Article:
Voice first interfaces are reinventing the way we engage with devices. Acapela Group, leading player in voice solutions for more than 30 years, is constantly creating new voices to better interact with users, whatever their age or skills, thanks to voices that adapt to the context. Voices that convey meaning, intent and emotions. Voices for […]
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In an effort to continue to grow their business in existing and new markets, DAZN – a live and on-demand sports streaming service – wanted a fast, low-maintenance way to enable their small data team to run predictive analytics and machine learning projects at scale.
The company wanted to find a way to allow data analysts who were not necessarily technical or experienced in machine learning to be able to contribute in meaningful ways to impactful data projects. Ultimately, they wanted to support an underlying data culture with advanced analytics and machine learning at the heart of the business.
Until recently, the sports entertainment industry was dominated by cable or satellite TV systems and companies; if a customer wanted to watch a particular sporting event, he had little or no choice in how to do so. Now that consumers are breaking free from traditional TV, they are increasingly turning to specialised services streaming exactly the content they’re looking for, whether live or on-demand. And while they are willing to pay for these services, it means that entertainment companies – in the absence of the a fore mentioned virtual monopoly of TV broadcasts – are held to increasingly higher standards when it comes to quality and offerings.
In other words, because customers can turn elsewhere, entertainment companies have had to up their game, so to speak. Today, that means bringing innovation by way of predictive analytics and machine learning to optimise every aspect of the business, from marketing to customer service to product offerings. To do this efficiently, they must also bring this innovation at scale, hiring fewer people to do more such that insights grow exponentially along with the amount of data being collected.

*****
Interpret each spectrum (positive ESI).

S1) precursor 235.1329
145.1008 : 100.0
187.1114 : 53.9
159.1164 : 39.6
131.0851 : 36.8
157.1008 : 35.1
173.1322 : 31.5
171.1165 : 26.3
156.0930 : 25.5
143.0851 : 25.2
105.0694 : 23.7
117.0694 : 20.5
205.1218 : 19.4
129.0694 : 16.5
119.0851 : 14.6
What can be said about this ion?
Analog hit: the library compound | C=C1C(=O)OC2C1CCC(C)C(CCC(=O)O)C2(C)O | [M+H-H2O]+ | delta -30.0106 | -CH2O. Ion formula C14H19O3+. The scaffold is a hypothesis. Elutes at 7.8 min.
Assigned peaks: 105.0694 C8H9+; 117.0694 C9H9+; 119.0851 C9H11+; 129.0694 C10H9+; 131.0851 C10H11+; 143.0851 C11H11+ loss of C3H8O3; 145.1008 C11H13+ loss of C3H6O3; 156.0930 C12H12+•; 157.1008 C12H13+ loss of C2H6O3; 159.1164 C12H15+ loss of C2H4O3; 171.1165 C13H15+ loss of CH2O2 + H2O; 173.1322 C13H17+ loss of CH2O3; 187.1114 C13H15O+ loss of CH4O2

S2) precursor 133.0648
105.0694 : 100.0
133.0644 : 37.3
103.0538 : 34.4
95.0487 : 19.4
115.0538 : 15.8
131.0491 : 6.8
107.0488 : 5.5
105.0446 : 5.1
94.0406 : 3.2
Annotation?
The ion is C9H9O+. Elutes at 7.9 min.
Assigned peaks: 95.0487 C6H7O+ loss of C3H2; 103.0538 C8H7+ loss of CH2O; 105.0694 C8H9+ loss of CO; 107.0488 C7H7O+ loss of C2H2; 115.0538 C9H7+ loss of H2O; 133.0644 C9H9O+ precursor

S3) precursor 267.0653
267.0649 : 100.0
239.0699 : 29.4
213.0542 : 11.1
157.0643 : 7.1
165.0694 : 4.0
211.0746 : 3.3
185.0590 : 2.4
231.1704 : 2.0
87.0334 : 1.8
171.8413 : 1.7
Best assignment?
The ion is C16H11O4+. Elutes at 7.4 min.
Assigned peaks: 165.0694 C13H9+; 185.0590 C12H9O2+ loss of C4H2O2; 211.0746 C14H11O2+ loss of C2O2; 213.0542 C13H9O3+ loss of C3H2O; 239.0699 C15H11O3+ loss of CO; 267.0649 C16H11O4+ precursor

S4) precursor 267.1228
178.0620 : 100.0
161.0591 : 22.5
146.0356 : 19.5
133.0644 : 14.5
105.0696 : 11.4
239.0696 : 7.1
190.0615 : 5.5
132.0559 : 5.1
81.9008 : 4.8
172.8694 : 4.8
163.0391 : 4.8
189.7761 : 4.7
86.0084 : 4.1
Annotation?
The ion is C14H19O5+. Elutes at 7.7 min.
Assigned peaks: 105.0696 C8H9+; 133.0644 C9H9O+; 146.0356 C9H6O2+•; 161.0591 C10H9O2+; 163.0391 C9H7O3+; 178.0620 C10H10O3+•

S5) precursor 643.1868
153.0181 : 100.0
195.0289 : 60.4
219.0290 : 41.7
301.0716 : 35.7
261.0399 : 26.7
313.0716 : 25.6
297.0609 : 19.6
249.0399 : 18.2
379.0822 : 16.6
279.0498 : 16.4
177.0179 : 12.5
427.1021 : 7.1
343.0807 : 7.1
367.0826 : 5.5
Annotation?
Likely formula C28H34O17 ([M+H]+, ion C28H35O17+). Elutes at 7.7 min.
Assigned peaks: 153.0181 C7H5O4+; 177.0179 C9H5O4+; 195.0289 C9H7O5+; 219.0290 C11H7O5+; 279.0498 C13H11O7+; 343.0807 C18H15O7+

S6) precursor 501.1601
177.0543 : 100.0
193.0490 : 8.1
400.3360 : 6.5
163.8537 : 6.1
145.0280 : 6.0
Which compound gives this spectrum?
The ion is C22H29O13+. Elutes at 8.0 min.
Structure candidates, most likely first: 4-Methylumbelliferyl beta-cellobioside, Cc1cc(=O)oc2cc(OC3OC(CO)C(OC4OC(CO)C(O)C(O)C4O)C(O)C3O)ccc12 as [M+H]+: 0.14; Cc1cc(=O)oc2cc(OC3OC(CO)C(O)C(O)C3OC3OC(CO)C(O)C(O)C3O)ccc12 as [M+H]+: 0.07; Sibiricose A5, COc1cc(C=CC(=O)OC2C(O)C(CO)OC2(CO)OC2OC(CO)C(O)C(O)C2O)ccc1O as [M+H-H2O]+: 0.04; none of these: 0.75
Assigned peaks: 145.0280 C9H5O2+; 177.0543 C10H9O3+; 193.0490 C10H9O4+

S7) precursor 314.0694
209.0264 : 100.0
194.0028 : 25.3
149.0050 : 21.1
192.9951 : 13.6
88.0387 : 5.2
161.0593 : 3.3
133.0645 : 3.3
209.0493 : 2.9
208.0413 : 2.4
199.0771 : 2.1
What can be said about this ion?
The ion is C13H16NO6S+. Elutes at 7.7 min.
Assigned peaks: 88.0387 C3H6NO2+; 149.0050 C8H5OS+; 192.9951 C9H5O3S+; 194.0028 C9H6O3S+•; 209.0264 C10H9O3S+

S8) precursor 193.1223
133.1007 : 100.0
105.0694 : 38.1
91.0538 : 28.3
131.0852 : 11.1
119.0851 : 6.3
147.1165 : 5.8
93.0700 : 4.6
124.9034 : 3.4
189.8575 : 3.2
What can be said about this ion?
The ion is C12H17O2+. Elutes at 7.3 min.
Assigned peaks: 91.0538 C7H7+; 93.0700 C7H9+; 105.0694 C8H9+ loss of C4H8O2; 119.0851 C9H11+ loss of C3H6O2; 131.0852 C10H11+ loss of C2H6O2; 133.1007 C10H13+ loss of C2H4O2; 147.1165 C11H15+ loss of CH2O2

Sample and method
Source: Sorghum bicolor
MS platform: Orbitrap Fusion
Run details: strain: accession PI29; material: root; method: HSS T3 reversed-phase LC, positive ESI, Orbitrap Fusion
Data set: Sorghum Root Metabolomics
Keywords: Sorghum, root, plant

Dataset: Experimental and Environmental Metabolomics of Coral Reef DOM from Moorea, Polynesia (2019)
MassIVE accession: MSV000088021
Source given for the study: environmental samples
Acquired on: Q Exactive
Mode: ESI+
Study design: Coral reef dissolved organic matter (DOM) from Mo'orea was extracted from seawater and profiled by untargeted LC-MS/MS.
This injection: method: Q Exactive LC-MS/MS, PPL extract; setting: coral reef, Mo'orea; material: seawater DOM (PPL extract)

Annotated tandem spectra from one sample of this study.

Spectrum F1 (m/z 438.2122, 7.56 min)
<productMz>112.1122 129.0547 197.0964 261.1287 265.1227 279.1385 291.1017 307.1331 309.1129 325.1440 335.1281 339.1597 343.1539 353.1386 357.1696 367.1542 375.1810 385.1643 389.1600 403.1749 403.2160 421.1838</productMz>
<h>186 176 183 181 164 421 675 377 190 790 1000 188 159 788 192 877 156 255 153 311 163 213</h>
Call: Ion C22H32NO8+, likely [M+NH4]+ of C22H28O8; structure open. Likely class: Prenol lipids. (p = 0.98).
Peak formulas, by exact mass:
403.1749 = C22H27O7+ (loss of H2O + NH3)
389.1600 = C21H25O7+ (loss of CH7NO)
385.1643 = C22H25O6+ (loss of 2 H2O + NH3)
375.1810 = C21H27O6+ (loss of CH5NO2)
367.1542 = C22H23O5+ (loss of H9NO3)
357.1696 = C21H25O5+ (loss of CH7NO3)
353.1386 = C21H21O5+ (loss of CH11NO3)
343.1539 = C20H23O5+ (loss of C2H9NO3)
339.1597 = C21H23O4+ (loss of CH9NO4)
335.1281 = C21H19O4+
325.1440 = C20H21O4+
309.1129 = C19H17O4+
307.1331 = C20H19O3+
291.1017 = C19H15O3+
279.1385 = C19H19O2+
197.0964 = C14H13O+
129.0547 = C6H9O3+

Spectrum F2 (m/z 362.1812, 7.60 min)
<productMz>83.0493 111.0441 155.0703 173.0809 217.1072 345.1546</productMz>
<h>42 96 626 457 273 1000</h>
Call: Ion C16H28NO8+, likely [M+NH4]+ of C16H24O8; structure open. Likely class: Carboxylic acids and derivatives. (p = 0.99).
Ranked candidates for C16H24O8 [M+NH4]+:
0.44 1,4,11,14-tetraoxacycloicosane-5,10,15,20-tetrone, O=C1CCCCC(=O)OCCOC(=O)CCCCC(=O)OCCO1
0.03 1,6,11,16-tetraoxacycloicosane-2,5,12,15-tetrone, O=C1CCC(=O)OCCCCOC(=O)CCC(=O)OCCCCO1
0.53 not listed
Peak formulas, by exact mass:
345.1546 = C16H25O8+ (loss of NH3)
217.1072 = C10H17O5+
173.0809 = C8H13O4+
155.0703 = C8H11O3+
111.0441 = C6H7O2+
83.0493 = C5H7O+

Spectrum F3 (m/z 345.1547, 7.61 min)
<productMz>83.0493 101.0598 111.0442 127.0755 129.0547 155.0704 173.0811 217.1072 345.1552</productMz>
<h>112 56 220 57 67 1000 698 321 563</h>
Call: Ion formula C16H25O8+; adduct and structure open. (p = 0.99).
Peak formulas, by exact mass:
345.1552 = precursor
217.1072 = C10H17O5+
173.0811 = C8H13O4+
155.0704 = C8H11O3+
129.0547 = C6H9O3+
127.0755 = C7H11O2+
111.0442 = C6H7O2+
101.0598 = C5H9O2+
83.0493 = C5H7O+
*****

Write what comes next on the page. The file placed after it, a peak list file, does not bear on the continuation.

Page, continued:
The need for Big Data with a small staff
DAZN knew that in order to accomplish their goals quickly, they would need technologies that were simple and in the cloud. They turned to Amazon Web Services (AWS) and Dataiku in combination for their simplicity in setup, connection, integration, and usability, and they got up and running in under one hour.
With AWS and Dataiku, the small data team built and now manages more than 30 models in parallel, all without needing to do any coding so that the processes are completely accessible to non-technical team members.
They use these models as the basis for a variety of critical processes throughout all areas of the business, specifically:
Content attribution to determine what fixtures are driving sales, enabling contextual information on key fixtures in each market.
Advanced customer segmentation to identify user behaviours, particularly regarding content and devices on which customers use the product.
Propensity modeling to identify customers that are likely to churn, enabling improved customer targeting for retention activities.
Survival analysis to understand customer stickiness, enabling calculation of expected revenues to understand customer return on investment.
Natural language processing on social networks for market research
Results of more effective team members = More data science